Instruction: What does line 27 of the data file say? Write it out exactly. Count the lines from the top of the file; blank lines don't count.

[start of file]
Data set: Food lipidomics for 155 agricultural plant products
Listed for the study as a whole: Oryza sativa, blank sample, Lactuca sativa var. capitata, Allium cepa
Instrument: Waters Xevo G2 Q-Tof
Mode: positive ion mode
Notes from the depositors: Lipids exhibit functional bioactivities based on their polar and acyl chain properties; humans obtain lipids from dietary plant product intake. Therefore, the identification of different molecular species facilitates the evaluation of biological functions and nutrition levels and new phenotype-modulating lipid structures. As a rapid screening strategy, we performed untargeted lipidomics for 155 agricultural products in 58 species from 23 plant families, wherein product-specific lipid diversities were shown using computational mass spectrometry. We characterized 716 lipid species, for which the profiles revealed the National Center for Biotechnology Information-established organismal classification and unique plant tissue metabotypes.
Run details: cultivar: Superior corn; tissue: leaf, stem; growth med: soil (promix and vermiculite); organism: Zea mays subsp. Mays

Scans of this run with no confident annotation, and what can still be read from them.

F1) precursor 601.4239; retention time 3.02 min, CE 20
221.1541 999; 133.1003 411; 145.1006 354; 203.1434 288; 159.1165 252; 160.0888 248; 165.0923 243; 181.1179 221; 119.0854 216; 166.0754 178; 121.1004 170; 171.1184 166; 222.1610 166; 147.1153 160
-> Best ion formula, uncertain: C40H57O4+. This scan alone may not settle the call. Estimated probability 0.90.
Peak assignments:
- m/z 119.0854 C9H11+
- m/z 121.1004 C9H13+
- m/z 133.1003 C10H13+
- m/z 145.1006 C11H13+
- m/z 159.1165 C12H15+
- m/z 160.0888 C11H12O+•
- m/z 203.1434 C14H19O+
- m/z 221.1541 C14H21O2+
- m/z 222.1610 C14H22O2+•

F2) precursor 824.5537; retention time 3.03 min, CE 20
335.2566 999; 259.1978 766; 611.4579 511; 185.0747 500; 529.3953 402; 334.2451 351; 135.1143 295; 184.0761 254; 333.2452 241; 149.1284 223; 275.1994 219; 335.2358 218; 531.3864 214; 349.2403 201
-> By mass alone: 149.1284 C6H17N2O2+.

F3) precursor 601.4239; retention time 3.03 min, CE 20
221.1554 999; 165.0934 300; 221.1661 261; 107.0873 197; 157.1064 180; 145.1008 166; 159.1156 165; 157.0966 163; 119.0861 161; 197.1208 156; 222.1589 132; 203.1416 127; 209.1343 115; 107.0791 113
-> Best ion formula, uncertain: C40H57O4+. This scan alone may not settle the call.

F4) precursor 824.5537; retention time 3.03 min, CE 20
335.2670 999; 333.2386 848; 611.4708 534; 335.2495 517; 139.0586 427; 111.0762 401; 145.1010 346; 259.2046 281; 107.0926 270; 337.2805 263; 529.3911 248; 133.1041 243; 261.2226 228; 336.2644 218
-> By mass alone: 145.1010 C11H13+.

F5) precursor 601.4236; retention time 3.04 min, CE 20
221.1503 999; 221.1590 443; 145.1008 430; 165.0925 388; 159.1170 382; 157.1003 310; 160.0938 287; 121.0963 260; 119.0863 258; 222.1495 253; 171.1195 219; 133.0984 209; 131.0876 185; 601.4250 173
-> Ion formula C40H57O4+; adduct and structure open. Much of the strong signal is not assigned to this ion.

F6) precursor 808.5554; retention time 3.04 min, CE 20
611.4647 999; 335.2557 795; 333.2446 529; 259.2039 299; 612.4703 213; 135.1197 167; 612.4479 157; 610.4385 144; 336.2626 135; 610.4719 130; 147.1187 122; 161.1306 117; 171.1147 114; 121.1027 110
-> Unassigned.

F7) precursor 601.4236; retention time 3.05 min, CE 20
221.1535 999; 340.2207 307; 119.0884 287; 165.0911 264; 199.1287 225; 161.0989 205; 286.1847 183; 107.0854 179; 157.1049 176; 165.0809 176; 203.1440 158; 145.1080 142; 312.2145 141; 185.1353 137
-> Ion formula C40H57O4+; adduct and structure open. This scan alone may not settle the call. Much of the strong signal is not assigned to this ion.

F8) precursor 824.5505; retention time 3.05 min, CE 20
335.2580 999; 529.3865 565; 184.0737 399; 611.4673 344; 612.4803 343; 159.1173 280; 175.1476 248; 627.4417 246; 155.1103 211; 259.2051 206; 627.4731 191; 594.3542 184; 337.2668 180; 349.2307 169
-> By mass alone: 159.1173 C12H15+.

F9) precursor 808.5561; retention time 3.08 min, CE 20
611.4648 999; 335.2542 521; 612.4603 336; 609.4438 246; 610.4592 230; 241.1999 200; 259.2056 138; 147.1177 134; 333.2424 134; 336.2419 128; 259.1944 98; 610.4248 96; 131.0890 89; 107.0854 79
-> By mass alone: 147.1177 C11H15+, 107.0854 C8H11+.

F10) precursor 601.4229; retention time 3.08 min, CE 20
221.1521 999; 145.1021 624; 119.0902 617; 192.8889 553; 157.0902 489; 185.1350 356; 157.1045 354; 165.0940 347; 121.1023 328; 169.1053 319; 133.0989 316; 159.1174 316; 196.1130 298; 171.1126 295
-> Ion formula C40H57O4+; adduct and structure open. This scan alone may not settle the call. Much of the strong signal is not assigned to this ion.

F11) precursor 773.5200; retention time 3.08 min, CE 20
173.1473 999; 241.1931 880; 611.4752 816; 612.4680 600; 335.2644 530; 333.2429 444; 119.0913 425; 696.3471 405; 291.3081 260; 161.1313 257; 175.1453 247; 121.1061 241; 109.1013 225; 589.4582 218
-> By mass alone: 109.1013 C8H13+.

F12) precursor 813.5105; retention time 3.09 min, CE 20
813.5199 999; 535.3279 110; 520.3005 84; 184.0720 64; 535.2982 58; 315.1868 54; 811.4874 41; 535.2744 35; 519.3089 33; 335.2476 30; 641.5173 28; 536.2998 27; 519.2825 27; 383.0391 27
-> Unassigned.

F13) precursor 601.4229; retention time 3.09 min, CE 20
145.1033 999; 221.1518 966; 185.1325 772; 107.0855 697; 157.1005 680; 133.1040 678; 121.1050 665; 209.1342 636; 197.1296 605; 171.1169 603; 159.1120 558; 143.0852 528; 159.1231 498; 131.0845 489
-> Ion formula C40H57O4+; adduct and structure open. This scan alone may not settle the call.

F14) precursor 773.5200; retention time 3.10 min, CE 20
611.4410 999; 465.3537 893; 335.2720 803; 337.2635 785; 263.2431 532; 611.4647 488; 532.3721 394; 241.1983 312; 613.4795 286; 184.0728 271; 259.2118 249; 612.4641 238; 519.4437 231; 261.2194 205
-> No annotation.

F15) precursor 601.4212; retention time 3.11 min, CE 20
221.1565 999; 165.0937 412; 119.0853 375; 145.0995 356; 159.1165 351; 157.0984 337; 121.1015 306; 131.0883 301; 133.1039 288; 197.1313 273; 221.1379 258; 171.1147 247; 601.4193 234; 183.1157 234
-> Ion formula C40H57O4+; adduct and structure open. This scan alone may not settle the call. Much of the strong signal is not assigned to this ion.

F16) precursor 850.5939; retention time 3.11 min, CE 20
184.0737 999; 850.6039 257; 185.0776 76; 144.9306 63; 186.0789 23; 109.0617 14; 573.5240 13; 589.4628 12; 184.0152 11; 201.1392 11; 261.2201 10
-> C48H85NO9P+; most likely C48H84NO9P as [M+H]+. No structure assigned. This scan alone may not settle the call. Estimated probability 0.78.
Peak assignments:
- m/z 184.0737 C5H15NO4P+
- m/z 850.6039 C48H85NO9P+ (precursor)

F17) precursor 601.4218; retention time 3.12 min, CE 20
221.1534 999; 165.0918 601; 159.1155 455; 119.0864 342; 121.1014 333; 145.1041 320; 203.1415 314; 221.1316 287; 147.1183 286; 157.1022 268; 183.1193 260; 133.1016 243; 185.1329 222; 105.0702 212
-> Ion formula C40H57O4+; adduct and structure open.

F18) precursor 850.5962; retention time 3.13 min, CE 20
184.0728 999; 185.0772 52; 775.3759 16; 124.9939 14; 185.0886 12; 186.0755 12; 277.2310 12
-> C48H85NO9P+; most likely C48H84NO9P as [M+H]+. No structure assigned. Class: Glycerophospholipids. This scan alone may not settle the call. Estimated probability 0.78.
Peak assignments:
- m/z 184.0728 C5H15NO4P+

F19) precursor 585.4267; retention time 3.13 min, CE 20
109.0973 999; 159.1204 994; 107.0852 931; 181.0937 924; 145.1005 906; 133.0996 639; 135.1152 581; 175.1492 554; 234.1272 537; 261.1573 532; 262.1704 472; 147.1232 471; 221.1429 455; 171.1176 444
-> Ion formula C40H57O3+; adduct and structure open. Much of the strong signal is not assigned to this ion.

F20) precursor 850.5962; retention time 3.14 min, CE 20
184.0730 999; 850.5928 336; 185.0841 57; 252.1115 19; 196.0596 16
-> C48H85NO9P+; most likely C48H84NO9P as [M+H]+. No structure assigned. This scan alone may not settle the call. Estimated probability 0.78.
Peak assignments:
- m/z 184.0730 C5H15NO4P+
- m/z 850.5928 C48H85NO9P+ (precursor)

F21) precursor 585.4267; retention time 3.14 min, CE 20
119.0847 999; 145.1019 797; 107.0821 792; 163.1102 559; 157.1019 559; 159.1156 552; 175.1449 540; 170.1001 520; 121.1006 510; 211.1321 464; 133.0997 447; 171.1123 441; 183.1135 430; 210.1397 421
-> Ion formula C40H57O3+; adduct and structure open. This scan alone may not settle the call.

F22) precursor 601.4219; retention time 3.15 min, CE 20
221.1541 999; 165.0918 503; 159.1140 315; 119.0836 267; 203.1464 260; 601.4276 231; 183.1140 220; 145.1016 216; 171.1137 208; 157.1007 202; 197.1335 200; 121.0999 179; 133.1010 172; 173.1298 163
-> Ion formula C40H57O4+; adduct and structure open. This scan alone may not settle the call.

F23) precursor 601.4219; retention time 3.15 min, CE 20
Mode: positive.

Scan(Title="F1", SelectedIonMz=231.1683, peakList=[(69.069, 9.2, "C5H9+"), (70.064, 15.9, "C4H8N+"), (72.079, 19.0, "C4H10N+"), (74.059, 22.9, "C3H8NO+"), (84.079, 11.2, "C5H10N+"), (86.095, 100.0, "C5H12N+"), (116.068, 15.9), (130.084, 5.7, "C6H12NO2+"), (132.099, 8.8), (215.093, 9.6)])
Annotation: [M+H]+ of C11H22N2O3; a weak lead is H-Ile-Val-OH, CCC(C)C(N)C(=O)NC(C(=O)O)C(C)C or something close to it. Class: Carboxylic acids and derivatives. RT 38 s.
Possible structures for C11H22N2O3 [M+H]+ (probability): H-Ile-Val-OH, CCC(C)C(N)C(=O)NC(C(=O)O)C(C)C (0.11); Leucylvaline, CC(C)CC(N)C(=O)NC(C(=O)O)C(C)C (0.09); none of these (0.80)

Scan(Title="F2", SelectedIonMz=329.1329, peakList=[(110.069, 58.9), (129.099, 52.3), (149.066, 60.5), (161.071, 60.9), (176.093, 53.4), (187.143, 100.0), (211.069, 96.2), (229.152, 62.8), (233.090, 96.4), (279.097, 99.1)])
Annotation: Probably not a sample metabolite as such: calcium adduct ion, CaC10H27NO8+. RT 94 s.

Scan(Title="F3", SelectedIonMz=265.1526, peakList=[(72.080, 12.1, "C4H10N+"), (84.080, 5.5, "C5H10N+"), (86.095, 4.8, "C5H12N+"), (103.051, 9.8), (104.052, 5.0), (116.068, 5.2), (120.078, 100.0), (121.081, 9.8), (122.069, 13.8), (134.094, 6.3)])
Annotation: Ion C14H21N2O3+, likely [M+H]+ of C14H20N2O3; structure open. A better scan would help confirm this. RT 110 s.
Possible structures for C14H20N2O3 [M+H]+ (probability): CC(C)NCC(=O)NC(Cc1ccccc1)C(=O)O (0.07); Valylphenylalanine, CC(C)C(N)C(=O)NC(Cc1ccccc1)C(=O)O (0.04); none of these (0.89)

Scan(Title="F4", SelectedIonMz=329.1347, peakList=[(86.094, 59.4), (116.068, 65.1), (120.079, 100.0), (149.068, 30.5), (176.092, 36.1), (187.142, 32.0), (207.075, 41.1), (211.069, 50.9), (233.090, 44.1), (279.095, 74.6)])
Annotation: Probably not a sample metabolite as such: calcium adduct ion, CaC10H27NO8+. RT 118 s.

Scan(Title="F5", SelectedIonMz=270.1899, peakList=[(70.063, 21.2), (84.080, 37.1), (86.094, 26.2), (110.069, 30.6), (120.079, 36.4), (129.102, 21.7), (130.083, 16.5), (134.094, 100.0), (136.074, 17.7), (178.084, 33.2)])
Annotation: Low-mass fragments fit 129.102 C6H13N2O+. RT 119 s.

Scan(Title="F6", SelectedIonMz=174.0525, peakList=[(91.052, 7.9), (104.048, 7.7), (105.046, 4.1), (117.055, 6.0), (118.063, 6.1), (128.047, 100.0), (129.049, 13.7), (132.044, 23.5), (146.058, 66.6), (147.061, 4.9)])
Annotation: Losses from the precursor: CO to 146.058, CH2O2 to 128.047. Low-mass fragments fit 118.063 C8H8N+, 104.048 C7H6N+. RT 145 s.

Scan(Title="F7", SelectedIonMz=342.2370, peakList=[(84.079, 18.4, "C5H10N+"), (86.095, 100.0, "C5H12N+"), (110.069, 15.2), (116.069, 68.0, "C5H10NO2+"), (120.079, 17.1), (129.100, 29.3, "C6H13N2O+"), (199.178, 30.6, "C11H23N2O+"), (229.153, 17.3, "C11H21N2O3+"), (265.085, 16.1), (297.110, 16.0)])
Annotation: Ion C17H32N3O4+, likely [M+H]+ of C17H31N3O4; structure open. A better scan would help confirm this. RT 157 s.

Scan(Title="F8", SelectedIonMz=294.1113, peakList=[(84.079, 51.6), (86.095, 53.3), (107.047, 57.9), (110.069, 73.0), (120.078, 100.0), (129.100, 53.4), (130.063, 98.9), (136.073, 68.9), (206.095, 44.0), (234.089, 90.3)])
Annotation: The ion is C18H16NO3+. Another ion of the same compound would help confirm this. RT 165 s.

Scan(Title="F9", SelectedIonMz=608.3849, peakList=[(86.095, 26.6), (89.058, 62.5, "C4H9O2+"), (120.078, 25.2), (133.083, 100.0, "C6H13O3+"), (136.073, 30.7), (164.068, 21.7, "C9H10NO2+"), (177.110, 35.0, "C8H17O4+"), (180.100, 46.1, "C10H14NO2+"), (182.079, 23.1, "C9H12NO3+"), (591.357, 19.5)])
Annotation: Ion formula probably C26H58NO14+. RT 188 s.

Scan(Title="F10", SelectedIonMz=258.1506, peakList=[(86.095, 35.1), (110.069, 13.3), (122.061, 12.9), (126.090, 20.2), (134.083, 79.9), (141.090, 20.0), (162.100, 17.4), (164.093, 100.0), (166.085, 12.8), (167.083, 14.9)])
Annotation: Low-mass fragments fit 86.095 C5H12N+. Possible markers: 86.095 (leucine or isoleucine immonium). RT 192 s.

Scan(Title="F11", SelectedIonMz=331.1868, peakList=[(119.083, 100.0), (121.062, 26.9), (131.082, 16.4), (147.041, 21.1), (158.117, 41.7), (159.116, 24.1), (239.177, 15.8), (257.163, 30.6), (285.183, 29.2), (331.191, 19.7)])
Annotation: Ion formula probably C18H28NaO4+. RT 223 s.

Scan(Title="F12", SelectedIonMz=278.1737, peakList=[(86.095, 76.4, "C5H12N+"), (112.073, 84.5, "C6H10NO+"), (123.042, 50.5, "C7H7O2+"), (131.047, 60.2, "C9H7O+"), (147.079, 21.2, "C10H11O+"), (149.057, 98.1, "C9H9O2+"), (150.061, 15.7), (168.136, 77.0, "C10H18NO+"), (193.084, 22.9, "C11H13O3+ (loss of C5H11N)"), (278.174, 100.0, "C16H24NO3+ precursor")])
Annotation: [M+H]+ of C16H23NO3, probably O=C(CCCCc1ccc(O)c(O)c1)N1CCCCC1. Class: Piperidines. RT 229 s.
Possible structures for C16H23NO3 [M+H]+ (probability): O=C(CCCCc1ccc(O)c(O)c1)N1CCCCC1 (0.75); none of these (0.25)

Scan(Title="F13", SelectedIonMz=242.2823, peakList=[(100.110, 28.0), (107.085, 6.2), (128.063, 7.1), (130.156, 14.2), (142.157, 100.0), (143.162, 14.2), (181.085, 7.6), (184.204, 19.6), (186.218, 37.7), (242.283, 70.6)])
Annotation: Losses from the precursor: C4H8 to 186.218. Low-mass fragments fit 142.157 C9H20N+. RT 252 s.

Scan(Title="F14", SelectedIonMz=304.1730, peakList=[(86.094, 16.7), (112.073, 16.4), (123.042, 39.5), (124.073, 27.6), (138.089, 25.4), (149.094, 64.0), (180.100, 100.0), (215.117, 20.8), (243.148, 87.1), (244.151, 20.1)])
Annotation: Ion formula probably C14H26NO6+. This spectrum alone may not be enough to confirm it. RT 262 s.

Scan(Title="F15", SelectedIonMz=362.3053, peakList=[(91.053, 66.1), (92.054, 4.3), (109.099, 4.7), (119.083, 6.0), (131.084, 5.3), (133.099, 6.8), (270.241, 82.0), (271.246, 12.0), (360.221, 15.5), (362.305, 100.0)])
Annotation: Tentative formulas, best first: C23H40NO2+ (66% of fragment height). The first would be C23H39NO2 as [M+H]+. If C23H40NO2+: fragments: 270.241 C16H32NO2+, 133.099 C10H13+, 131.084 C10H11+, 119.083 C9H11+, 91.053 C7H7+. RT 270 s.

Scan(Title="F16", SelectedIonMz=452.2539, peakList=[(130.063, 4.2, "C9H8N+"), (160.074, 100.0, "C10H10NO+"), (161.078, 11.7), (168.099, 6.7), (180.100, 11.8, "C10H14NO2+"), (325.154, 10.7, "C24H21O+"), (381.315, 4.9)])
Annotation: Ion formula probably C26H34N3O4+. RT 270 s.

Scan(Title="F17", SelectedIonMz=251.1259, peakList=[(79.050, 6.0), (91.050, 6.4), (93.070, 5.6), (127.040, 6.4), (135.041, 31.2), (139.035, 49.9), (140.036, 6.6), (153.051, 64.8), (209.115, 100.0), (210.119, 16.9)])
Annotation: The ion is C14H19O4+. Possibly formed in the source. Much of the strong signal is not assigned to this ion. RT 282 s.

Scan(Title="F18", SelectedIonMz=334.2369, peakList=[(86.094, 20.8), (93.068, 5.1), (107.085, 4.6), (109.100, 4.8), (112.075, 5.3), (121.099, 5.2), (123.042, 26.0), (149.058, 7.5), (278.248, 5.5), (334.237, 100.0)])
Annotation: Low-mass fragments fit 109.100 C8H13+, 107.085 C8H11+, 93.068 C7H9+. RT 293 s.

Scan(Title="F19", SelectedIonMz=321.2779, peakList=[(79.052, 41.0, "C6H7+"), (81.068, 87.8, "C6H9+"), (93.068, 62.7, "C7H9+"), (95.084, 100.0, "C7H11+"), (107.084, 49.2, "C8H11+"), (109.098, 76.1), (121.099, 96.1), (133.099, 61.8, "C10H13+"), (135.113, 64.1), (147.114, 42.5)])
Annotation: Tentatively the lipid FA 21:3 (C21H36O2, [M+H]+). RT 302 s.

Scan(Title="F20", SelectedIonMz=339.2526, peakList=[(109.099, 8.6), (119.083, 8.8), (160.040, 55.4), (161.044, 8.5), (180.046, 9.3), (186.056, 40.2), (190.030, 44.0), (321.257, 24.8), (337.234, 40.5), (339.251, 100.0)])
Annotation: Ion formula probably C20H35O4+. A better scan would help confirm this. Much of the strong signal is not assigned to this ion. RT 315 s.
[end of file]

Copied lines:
F4) precursor 824.5537; retention time 3.03 min, CE 20